(w) Tom Taylor (a) Trevor Hairsine (i) Gigi Baldassini, Stefano Gaudino (c) Rain Beredo
Throughout the last year or so, DC has experienced quite the identity crisis. Between the clunky exit from Diamond Distributors, the multiple rounds of layoffs, the cancellation of critically acclaimed books (RIP Hellblazer), and several other items, it’s difficult to understand what the hell is going on there. Then there’s their actual books, which run the gamut from a couple great, a lot of “meh,” and a healthy dose of “kill it with fire.” Oh, and you can’t forget the mess that is the publisher’s imprints, with pop-ups, whatever Black Label is supposed to be, and the decision to kill off Vertigo. With all of this going on, it’s incredible that a glimmer of DC’s historical greatness could even exist, let alone in the pages of dystopian alternate universe. Yet writer Tom Taylor, artist Trevor Hairsine, and their collaborators have given readers a story that quite literally tears down the DC Universe, and rebuilds it with hope, optimism, and legacy.
In many respects, DCeased follows the story structure of the polarizing story Final Crisis. Darkseid effectively wins, with anti-life taking out Earth along with DC’s most prominent heroes. But being a tale outside of DC continuity has enabled Tom Taylor to make bolder moves than Grant Morrison ever could. When the original DCeased miniseries ended in 2019, Superman, Batman, Wonder Woman, The Flash, Green Lantern, Aquaman, and many others were dead. Those survivors either had left the planet entirely or managed to find and fortify shelter. DCeased: Dead Planet sees a new generation of heroes fighting to take back the planet, and it’s all due to hope for a cure. To that end, it is easy to see how the Coronavirus Pandemic has informed this follow-up series.
DCeased: Dead Planet #7 is a story of personal sacrifice for the greater good, and the rewards of that sacrifice. DC’s next generation trinity, consisting of Damian Wayne (Batman), Jon Kent (Superman), and Cassie Sandsmark (Wonder Woman) fill the shoes of their predecessors admirably. Meanwhile, on the mystical side John Constantine has conned his way into possession of the most powerful magical artifacts in the DC Universe. These four characters, along with some supporting players, provide the foundation on which Dead Planet is built. With this mix of old school and new school, Taylor proves adept at providing a natural growth and maturation of DC’s characters than the publisher has been able to do since 2011’s Flashpoint.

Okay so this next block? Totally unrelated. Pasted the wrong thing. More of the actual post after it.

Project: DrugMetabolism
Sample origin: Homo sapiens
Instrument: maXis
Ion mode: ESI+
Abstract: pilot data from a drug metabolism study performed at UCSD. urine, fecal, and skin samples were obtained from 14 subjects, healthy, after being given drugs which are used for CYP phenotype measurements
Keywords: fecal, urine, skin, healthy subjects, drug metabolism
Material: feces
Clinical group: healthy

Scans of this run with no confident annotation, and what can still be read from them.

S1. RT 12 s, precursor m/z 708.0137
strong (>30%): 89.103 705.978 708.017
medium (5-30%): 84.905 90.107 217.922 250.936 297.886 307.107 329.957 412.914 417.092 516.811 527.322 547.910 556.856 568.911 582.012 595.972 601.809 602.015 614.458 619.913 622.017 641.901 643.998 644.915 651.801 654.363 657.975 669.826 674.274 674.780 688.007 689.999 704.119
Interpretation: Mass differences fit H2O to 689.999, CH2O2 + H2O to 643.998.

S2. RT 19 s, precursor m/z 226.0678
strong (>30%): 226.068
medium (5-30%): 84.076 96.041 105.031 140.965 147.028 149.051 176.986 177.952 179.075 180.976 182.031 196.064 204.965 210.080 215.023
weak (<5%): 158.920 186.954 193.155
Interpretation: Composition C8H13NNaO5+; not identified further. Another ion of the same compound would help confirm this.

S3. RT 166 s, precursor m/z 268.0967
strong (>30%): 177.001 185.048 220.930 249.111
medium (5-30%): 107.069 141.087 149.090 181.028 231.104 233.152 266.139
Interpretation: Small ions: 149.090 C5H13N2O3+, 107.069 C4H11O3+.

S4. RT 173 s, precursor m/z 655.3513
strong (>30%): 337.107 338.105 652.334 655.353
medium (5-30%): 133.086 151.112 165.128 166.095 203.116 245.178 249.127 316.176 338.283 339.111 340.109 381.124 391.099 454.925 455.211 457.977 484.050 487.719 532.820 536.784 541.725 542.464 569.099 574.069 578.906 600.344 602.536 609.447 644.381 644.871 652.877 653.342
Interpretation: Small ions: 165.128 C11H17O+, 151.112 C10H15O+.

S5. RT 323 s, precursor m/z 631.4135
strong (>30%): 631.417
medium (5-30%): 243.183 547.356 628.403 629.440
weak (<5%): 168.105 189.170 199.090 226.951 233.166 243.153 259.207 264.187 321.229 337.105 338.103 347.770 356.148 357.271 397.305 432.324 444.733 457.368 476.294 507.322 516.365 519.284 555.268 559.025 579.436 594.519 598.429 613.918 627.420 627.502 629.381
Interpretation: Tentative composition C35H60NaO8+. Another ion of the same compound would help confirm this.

Taylor’s script peppers the issue with narration boxes that gives this issue a true sense of finality, regardless of it being a happy or melancholy ending. Given his past works, including the previous DCeased titles, this could have gone either way. And yet he leans into something hopeful, as that is what these characters are at their core. This thematic evolution from hopeless to hopeful takes precedence above all else. While this does result in some stumbling through the issue to a rushed conclusion – the narration boxes acting as a storytelling short – it manages to rise above such criticisms due to the strength of its messaging.
The storytelling tonal shift is best represented through the core characters. Damian Wayne has evolved from punk kid to a true leader while embracing the costumed family he’s kept at arms length for much of his publication history. Jon Kent is not some kid playing dress up in his dad’s clothing. He is truly Superman, without coming across as a pale imitation of Clark Kent. But most emblematic of this upbeat turn is John Constantine himself. As mentioned, he has conned himself into the DCU’s most powerful artifacts, such as the Helmet of Fate. In the past, John Constantine would have found some poor, unsuspecting sap to throw to the wolves while he saved his own bacon. But inspired by the example of DC’s next generation of heroes, he puts himself out on the front line to save the world. This doesn’t seem like a betrayal of classic Constantine, but properly earned through the story.
The story doesn’t work without the great art by Trevor Hairsine. The 2000AD and Valiant veteran has excelled in creating a bleak, zombie-like apocalypse from Taylor’s scripts, and does just as great a job in providing the needed emotional shift. This of course is greatly aided by the colors of Rain Beredo, who fills the the pages with cold, emotionless hues to start before adopting a warmer color palette. It acts as an artistic cherry on top of this storytelling sundae.
DCeased: Dead Planet #7 wraps up what started as an out-of-continuity, (way-too-late) zombie cash grab and turns it into what is arguably the truest version of the DC Universe. Legacies. Overcoming impossible odds. The publisher sharted all the goodwill it had built up during DC Rebirth, but managed to fall ass-backwards into arguably it’s truest version of itself, all by simply letting great creators create. Whatever comes next for Taylor and Hairsine, you can bet there will be a strong interest from DCeased readers.